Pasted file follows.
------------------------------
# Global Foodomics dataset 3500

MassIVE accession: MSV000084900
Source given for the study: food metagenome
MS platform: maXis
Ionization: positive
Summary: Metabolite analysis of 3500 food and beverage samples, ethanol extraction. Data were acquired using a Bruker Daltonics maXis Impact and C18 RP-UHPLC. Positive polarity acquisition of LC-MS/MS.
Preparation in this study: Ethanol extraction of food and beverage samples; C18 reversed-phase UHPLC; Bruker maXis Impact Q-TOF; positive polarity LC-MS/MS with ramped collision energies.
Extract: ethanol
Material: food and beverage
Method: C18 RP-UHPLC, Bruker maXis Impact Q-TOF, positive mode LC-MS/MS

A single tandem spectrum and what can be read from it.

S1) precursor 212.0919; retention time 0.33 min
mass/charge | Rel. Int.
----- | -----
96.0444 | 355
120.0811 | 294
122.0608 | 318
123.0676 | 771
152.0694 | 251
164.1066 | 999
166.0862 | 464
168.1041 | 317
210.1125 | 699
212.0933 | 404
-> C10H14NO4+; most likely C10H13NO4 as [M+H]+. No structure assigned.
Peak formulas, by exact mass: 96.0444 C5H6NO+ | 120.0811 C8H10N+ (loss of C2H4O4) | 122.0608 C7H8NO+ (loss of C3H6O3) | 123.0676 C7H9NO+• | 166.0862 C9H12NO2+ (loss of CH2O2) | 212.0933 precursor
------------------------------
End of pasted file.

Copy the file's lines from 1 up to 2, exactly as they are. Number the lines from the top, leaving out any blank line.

# Global Foodomics dataset 3500

MassIVE accession: MSV000084900